NBA Playoff Preview - Miami vs. Boston
From The Sports Network
By John McMullen, NBA Editor
Miami Heat: 2nd Seed, East (58-24)
Boston Celtics: 3rd Seed, East (56-26)
(Sports Network) - With a little light stretching taken care of, the star- studded Miami Heat and the veteran-laden Boston Celtics are ready to do some heavy lifting in the Eastern Conference semifinals.
"We knew it was probably going to eventually happen at one point or another," Celtics captain Paul Pierce told the Boston Herald when talking about facing the Heat. "Before the season, if we were going to get to where we need to be as a championship team, we knew we were going to have to play Miami. It's finally here and I'm sure it�s the much-anticipated battle everybody has been waiting on."
The East certainly looked like a top-heavy conference and both the third- seeded Celtics and No. 2 Heat did their parts by easily jettisoning their first round competition. Boston swept Carmelo Anthony and the New York Knicks, while the Heat needed five games to dismiss the game but far less talented Philadelphia 76ers.
You can make a strong argument that the Celtics are the reason LeBron James and Dwyane Wade, along with Chris Bosh, joined forces during the offseason in South Beach. After all it was the Celtics that dispatched Wade's Heat in five games during the 2010 quarterfinals before knocking out James' Cavaliers in six during the semis en route to their second Eastern Conference crown in three years.
The aged C's are well rested this time around, having been off since last Sunday when Kevin Garnett scored 26 points and Rajon Rondo netted 21 with 12 assists as Boston knocked New York out of the playoffs with a 101-89 victory.
"We found a way to put it away," said Rondo. "It's a good feeling."
The Celtics looked every bit like a team ready to make another championship run while extending the Knicks' decade-long winless streak in the playoffs. The upstart Sixers, however, exposed some flaws in the Heat but Miami was able to put things away with a 97-91 triumph in South Beach on Wednesday behind 26 points from Wade.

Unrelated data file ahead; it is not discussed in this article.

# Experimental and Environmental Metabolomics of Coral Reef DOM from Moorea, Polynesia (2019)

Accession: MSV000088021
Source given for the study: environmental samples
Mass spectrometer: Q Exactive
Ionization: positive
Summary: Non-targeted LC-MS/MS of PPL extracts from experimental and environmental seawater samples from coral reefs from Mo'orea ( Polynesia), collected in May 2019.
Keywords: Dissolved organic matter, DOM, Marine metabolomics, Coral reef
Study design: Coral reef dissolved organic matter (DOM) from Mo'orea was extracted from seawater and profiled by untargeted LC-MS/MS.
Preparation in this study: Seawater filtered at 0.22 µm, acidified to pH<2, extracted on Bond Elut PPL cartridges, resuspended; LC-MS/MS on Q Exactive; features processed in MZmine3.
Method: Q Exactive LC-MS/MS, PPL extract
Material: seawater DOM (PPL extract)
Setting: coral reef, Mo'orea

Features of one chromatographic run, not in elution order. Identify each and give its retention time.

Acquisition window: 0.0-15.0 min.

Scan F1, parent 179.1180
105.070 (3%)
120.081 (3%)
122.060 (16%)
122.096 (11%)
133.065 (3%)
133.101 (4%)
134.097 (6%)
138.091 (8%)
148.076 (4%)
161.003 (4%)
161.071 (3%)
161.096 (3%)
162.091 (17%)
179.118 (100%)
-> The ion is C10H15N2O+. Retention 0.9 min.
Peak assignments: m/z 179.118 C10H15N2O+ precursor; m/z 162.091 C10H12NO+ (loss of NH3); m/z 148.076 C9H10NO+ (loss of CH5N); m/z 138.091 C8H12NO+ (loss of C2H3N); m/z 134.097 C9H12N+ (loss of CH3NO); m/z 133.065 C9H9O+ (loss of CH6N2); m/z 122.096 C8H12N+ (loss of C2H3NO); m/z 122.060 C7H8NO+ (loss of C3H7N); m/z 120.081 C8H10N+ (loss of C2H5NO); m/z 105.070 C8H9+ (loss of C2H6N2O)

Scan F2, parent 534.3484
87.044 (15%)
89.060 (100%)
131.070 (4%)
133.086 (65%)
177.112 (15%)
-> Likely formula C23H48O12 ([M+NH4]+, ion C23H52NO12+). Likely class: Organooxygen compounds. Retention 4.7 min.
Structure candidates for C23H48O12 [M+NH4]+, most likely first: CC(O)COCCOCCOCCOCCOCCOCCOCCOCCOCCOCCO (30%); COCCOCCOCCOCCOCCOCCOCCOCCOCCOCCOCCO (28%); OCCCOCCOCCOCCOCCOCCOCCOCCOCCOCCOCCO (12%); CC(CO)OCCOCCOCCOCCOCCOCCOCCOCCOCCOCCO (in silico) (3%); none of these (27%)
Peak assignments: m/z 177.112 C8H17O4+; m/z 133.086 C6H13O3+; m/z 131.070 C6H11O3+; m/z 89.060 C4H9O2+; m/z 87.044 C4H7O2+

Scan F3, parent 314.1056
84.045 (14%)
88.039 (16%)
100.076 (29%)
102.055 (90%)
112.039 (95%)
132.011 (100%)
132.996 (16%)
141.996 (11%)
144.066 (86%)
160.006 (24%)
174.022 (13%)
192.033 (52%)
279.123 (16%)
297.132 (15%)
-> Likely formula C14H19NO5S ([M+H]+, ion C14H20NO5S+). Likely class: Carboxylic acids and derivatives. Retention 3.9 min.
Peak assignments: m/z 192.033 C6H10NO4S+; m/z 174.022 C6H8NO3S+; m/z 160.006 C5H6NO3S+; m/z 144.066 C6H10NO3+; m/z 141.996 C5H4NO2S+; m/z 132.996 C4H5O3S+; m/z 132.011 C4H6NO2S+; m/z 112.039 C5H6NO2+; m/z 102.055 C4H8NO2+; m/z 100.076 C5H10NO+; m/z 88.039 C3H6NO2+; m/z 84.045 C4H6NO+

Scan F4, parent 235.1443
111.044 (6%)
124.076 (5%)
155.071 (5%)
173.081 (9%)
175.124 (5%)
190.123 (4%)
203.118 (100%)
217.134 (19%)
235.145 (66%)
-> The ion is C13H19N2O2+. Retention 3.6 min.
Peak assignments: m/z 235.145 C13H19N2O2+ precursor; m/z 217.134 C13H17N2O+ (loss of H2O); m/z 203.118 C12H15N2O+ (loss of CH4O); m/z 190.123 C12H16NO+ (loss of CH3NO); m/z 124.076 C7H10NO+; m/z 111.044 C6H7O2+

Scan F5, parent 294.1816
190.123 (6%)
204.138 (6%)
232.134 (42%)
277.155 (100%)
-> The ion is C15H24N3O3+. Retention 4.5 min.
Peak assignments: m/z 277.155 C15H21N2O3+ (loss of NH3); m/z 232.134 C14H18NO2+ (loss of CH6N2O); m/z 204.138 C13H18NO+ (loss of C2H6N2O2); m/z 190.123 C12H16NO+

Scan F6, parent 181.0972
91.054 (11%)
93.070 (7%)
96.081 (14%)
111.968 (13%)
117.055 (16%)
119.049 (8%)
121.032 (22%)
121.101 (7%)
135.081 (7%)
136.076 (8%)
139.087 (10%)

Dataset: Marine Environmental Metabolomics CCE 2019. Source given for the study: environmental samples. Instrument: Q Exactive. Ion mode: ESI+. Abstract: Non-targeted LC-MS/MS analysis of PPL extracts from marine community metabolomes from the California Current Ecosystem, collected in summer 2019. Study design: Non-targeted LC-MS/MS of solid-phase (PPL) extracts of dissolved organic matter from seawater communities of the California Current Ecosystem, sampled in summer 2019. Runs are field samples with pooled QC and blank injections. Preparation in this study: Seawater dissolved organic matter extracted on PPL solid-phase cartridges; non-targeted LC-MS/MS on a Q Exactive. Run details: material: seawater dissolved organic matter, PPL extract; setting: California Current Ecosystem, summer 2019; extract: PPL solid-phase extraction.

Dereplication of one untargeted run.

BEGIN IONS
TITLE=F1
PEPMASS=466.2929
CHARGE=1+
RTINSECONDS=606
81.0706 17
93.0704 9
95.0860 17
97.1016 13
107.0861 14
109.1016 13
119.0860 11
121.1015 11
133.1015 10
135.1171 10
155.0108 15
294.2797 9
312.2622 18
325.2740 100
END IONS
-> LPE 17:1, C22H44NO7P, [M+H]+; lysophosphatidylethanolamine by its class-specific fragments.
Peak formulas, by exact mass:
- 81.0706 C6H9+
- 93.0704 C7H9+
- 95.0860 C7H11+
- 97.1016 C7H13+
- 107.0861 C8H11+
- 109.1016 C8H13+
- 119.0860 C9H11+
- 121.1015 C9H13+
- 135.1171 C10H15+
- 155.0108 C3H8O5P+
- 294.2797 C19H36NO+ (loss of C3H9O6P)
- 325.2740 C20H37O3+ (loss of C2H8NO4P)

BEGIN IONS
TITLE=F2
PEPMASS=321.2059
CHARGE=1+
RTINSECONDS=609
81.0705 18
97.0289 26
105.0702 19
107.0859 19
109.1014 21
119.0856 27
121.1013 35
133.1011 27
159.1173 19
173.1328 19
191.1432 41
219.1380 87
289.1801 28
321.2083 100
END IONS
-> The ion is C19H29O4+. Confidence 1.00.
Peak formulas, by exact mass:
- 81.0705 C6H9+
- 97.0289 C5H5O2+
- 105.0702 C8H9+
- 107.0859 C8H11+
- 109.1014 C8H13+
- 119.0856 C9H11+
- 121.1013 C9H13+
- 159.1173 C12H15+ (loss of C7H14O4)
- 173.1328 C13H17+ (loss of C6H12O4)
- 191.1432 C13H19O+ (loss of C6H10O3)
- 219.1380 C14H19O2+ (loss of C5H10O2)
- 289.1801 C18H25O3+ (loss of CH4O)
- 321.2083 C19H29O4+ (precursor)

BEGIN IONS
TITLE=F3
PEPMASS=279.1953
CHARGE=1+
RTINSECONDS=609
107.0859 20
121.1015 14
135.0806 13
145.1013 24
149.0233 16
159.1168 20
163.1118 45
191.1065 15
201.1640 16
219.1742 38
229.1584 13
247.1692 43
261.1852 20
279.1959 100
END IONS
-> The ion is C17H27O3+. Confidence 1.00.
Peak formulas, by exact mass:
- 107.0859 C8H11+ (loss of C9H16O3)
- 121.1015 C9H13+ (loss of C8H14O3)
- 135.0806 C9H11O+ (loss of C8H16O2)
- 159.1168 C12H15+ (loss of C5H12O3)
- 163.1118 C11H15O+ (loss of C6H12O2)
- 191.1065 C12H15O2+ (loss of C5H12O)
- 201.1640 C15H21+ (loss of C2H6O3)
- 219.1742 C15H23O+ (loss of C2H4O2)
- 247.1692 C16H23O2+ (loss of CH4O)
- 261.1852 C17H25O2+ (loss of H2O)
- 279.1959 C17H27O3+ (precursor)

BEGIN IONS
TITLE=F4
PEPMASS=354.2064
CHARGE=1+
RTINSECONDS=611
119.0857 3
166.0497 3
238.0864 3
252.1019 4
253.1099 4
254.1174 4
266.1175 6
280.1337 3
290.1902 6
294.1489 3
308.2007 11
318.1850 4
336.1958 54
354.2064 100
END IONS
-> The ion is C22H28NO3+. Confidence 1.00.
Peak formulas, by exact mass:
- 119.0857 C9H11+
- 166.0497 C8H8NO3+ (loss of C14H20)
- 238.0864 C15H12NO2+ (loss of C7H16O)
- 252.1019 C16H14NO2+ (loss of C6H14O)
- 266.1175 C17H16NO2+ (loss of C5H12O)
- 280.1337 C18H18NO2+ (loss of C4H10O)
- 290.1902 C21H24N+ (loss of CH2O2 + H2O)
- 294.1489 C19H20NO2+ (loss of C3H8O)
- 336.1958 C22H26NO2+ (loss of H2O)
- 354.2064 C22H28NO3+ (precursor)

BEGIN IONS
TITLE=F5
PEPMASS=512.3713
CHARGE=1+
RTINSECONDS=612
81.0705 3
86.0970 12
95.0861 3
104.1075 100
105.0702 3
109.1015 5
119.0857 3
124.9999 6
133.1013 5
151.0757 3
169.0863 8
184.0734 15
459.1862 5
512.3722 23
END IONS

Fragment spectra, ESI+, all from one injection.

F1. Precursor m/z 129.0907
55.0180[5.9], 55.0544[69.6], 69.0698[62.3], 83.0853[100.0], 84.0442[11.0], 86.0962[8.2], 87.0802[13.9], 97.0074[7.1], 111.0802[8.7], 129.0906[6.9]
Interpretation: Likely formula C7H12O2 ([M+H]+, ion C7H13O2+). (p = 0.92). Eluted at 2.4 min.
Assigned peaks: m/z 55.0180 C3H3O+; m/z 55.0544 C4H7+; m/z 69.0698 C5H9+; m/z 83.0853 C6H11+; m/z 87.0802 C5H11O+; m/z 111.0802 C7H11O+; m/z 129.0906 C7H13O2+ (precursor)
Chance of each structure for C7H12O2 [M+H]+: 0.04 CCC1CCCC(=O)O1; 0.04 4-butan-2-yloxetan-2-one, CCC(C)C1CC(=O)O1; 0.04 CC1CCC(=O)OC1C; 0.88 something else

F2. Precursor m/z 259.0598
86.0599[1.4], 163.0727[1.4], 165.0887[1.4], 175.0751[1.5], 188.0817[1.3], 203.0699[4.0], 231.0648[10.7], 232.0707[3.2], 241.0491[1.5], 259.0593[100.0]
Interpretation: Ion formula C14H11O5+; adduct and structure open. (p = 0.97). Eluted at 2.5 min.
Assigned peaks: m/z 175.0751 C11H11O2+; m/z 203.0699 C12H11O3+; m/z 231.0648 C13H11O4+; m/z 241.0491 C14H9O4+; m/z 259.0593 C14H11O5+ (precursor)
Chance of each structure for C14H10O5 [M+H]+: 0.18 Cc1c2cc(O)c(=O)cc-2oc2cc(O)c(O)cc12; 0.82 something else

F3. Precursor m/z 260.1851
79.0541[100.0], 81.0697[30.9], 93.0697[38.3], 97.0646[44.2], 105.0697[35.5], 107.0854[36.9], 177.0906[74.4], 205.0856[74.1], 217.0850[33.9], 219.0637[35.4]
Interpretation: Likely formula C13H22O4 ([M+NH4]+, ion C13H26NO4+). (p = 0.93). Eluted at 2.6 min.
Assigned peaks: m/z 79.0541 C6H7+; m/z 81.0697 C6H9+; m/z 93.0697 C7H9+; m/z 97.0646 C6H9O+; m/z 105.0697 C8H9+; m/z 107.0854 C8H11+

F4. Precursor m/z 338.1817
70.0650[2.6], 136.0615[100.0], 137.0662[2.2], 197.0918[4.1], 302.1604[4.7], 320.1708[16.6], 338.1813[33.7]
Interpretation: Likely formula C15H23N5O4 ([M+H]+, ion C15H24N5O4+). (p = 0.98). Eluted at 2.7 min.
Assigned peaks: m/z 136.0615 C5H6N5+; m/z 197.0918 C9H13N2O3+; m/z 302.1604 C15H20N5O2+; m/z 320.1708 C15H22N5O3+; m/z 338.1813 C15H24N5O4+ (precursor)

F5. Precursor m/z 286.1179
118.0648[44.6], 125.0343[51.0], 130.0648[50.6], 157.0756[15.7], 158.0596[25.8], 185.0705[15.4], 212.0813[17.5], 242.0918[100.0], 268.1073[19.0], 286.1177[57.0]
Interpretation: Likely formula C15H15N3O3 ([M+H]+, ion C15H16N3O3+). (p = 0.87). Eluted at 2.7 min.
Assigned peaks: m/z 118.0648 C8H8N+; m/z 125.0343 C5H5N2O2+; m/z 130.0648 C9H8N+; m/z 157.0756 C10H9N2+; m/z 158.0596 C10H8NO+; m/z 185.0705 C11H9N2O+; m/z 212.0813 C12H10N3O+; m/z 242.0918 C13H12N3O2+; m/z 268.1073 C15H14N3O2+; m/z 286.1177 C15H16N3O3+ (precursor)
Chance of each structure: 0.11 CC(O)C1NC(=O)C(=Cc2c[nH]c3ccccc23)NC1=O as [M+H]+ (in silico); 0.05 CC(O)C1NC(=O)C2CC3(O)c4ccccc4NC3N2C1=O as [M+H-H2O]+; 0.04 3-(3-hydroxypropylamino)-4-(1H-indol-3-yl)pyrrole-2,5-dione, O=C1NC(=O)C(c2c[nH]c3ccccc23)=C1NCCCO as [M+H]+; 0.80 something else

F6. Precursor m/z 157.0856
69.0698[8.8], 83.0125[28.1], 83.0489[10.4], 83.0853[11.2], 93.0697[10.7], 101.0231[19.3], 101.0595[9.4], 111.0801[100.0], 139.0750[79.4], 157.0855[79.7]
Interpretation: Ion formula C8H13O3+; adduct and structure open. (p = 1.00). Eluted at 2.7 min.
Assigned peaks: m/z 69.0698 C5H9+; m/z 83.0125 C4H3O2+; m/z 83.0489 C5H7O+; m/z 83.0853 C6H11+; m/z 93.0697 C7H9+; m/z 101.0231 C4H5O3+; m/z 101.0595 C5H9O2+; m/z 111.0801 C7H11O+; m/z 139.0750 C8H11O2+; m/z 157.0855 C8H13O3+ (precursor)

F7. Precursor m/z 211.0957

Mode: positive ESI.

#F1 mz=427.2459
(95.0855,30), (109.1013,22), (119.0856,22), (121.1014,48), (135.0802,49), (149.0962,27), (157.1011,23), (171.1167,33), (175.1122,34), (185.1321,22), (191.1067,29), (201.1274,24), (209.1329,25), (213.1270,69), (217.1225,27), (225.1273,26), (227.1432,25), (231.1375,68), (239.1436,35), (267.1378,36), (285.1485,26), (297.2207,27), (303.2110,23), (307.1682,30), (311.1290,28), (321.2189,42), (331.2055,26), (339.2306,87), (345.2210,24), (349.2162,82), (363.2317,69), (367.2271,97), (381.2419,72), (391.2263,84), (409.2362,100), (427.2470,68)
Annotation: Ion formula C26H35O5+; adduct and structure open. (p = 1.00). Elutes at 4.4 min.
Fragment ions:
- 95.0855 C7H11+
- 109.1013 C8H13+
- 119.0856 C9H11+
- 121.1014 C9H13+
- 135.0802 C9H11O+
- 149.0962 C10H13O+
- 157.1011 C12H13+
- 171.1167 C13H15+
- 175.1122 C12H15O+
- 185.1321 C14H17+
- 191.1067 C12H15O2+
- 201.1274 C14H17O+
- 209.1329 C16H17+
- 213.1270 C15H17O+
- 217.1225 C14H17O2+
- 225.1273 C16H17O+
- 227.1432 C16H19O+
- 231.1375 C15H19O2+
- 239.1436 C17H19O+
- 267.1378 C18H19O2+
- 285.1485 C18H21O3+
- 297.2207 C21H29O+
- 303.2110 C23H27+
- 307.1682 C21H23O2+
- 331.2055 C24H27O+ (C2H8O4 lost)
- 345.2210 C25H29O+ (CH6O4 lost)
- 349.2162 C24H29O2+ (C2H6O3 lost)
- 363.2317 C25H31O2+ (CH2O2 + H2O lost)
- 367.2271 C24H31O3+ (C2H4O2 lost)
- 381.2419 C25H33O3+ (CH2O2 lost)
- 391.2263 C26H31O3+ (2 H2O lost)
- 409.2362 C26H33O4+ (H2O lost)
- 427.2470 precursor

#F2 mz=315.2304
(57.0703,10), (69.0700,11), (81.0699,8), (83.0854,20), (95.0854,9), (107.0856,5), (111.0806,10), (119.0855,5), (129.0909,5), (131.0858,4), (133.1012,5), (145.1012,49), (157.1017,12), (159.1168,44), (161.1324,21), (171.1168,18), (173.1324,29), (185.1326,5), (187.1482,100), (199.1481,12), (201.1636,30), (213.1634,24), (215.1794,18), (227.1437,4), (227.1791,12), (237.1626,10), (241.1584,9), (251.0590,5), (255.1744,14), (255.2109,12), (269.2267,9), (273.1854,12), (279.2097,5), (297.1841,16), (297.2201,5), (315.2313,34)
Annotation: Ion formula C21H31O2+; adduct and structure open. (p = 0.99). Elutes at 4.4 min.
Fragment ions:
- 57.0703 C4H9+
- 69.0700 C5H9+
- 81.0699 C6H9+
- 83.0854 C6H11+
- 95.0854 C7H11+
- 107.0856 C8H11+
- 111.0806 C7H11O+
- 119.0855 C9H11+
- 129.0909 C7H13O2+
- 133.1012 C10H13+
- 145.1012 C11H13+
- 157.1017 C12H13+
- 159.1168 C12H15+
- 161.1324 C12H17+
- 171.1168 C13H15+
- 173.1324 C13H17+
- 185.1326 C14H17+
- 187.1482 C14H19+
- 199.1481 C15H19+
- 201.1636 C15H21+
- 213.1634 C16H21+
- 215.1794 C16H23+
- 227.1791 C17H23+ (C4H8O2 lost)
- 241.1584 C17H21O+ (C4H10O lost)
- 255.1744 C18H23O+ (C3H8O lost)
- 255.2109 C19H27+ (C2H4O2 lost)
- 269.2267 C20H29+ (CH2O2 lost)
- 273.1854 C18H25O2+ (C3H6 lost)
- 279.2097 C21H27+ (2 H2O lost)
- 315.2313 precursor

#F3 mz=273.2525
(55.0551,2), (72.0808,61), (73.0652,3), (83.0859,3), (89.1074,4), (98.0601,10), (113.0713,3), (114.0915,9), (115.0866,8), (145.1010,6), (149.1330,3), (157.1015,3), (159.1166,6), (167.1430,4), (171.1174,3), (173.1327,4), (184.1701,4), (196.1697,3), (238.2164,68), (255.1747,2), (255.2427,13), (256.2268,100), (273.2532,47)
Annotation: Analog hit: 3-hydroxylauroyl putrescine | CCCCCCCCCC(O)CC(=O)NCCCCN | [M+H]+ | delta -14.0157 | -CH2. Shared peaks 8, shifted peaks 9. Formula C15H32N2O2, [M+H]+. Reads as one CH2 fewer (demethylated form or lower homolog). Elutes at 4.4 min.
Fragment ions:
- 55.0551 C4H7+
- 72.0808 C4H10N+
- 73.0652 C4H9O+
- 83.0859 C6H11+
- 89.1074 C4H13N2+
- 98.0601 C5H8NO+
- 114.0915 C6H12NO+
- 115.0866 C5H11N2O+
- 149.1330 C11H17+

"It was a battle each and every game. They came and played," Bosh said. "They played together, and they played hard ... It was for us to have that stress of having to execute down the stretch. It only gets harder from here on out."
James compared playoff rounds to meals and referred to the series with the Sixers as "breakfast." The superstar is now ready for noon and his next meal.
"A very big lunch," James said of the Celtics. "It wont be just a salad. This is the series everyone wanted to see. I think we always felt it would happen at some point. We're looking forward to the challenge."
Boston basketball chief Danny Ainge also seemed to sense this matchup was coming and made a calculated gamble at the trade deadline with his eye on Miami, sending popular defensive-minded center Kendrick Perkins to Oklahoma City for a package that included forward Jeff Green.
The Celtics have already proven their ability to at least slow down both James and Wade in seasons past but the template that included a lengthy, athletic defender coming off the bench like a James Posey or a Tony Allen was no longer in place before the trade.
With Ray Allen and Pierce aging and playing far too many minutes in the regular season, Green, who was originally drafted with the No. 5 pick Boston gave up to get Allen, is the type of wing that can give them both a breather and at least make things a little more difficult for James or Wade.
"If you're Ainge and you're trying to sustain this run that Boston is on, your core group of (Kevin) Garnett, (Paul) Pierce and (Ray) Allen are an older group," former NBA GM Steve Kerr said. "They aren't going to be able to play forever. Jeff Green will be able to team with Rajon Rondo to be cornerstones in the future."
The Celtics have dominated Miami in recent years, winning eight straight and 14 of 15 in the regular season before the Heat routed the Celtics in South Beach, 100-77, on April 10.
Boston and Miami have met just one time in the postseason, last season's 4-1 Celtics win in the East quarterfinals.
"We have no choice," Wade said when asked if his team was ready for Boston. "I feel that we got better since game one of the regular season. We're going to continue to get better. We're looking forward to playing Boston on our home floor, we'll be prepared and ready."